Chicago, IL, May 20, 2009 --(PR.com
)-- A new board game lets people who love to read revel in their knowledge of books. It Was a Dark and Stormy Night: A Game of First Lines challenges players to identify the author or title of a book with only the book’s first line as a clue. It’s that simple and that challenging. It Was a Dark and Stormy Night covers everything from novels to poetry, from mysteries to children’s books, from science fiction to books made into movies, and six other categories, so there is something for every interest.
"In a time where newspaper reading is on the decline and video games seem to be taking over our house, we see a place for something classic that draws on our learning and enthusiasm for books," says co-creator Catherine Braendel. "When you see a group of players forget who's winning and start to talk books—that's special.
"While this is definitely a game for adults, we made children's categories so that our kids could 'pinch hit.' People who like books want their kids to share the passion—this is a nice way to involve them."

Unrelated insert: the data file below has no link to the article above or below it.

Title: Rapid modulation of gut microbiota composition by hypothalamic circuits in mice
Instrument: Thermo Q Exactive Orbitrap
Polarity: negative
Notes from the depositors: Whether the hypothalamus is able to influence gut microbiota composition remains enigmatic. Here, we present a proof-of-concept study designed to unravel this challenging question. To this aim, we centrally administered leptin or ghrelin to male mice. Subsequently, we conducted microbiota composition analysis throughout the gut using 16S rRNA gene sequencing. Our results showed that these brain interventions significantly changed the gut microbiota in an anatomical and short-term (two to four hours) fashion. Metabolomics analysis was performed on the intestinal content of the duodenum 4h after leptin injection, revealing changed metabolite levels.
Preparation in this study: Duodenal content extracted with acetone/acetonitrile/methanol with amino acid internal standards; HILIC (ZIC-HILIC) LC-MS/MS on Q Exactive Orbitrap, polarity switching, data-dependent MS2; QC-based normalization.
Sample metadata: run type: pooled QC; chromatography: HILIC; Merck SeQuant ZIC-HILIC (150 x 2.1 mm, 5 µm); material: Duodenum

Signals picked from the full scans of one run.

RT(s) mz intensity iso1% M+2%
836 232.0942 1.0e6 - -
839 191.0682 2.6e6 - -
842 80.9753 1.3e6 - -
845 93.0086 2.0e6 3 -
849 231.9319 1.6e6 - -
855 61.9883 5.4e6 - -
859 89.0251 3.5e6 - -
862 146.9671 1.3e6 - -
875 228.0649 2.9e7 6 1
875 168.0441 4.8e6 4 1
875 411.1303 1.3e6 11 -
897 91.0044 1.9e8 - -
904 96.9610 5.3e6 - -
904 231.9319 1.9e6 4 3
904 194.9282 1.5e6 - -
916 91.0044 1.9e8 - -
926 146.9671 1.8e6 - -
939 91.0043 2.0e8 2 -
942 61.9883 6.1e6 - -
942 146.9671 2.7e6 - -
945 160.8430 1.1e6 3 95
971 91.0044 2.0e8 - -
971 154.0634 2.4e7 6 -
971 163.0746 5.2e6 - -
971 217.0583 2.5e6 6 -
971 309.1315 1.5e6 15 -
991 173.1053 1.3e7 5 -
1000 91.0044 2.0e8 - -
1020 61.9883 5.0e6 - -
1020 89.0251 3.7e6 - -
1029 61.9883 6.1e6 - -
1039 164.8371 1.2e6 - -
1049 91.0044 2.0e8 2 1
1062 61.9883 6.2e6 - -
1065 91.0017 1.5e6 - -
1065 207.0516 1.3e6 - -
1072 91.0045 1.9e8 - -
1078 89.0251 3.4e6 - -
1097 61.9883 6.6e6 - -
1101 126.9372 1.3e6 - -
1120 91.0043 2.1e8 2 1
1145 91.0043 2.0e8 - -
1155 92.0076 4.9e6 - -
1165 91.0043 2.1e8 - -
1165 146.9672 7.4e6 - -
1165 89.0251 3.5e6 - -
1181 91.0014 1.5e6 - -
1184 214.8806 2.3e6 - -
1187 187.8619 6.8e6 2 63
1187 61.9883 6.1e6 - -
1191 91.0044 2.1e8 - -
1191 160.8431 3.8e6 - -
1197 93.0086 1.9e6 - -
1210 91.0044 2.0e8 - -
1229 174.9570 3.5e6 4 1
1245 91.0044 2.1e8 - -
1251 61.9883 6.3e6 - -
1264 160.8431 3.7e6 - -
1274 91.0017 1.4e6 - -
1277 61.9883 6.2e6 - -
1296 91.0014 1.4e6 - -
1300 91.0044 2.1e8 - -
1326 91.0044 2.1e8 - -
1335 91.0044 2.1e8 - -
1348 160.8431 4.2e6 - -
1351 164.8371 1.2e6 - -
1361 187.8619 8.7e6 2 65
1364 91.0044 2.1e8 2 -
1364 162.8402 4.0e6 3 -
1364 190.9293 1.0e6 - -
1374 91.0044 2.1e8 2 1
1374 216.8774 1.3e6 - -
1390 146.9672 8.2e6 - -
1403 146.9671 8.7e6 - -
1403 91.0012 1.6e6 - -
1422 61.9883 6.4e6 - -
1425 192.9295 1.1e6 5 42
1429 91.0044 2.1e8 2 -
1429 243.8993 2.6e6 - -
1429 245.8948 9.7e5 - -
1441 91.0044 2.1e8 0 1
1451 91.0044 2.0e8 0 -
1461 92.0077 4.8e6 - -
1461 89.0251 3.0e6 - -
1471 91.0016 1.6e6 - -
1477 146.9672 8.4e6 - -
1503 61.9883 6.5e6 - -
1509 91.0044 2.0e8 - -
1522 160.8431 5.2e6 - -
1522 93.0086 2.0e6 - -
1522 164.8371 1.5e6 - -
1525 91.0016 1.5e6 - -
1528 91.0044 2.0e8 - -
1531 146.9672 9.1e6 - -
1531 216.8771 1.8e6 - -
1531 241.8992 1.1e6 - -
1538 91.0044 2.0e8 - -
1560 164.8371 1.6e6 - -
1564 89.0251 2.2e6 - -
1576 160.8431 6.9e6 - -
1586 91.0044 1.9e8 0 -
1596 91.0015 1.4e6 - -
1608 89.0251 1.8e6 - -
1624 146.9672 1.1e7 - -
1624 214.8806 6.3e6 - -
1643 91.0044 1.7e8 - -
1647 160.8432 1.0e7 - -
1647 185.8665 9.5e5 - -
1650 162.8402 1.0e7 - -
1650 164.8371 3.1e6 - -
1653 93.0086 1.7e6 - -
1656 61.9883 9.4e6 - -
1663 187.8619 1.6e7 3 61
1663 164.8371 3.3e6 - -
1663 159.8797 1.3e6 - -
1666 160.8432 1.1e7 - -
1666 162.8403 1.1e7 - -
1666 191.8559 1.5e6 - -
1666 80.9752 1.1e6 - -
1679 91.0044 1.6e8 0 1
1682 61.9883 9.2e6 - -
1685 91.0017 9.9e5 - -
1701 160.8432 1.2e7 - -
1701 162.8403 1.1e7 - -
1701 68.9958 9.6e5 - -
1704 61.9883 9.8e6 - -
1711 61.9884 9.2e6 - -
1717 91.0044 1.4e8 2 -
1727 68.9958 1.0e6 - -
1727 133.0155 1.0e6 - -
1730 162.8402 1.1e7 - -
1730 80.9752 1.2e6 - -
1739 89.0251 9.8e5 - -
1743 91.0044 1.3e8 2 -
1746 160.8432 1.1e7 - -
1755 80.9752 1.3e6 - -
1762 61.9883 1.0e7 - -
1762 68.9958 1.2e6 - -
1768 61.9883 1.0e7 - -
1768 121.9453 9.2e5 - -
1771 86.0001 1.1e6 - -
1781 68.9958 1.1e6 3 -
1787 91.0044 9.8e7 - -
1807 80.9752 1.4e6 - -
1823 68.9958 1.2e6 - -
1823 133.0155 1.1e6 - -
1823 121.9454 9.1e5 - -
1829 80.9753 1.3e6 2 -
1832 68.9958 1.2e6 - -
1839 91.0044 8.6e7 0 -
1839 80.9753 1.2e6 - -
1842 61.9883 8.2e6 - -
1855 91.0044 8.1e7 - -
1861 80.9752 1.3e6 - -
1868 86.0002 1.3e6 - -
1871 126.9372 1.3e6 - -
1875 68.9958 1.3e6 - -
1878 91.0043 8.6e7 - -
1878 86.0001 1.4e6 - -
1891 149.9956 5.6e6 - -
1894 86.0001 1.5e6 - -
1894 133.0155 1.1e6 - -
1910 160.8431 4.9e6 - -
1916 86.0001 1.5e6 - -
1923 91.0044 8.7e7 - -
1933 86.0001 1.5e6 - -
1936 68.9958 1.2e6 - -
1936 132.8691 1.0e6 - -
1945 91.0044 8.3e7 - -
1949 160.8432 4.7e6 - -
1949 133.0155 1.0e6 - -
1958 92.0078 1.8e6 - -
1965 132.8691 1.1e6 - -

Ms. Braendel, a former advertising and marketing executive, developed the game with her husband, Addison, a corporate lawyer. The idea started after Mr. Braendel browsed the shelves of Powell's, a famous Chicago used bookshop. He bought a book that listed thousands of first lines. "He began to quiz anyone who came to our house. He made us all crazy but I guess he was onto something," says Ms. Braendel. Mr. Braendel began to gather and edit his own list of clues sometimes working until all hours of the night.
When the couple discussed Ms. Braendel's decision to leave her full-time job for part-time consulting and more time with her children, Mr. Braendel asked his wife, "Will you also make my game real and now can we get a dog?"
Ms. Braendel took over the task of shaping the game and taking it to market. Armed with a long list of clues and card mock-ups, she tested variations of game play with different reader/friends and book clubs. "We kept the game simple after realizing that readers hate to read rules! And time and again, players discovered how much more they knew than they might have guessed going into it," says Ms. Braendel.
The game, which features hundreds of clues, a design that blends modern and old-world imagery, and wooden pawns is currently sold at a dozen Chicago-area bookstores and is available online at www.goodreadgames.com. The game retails for $39.95.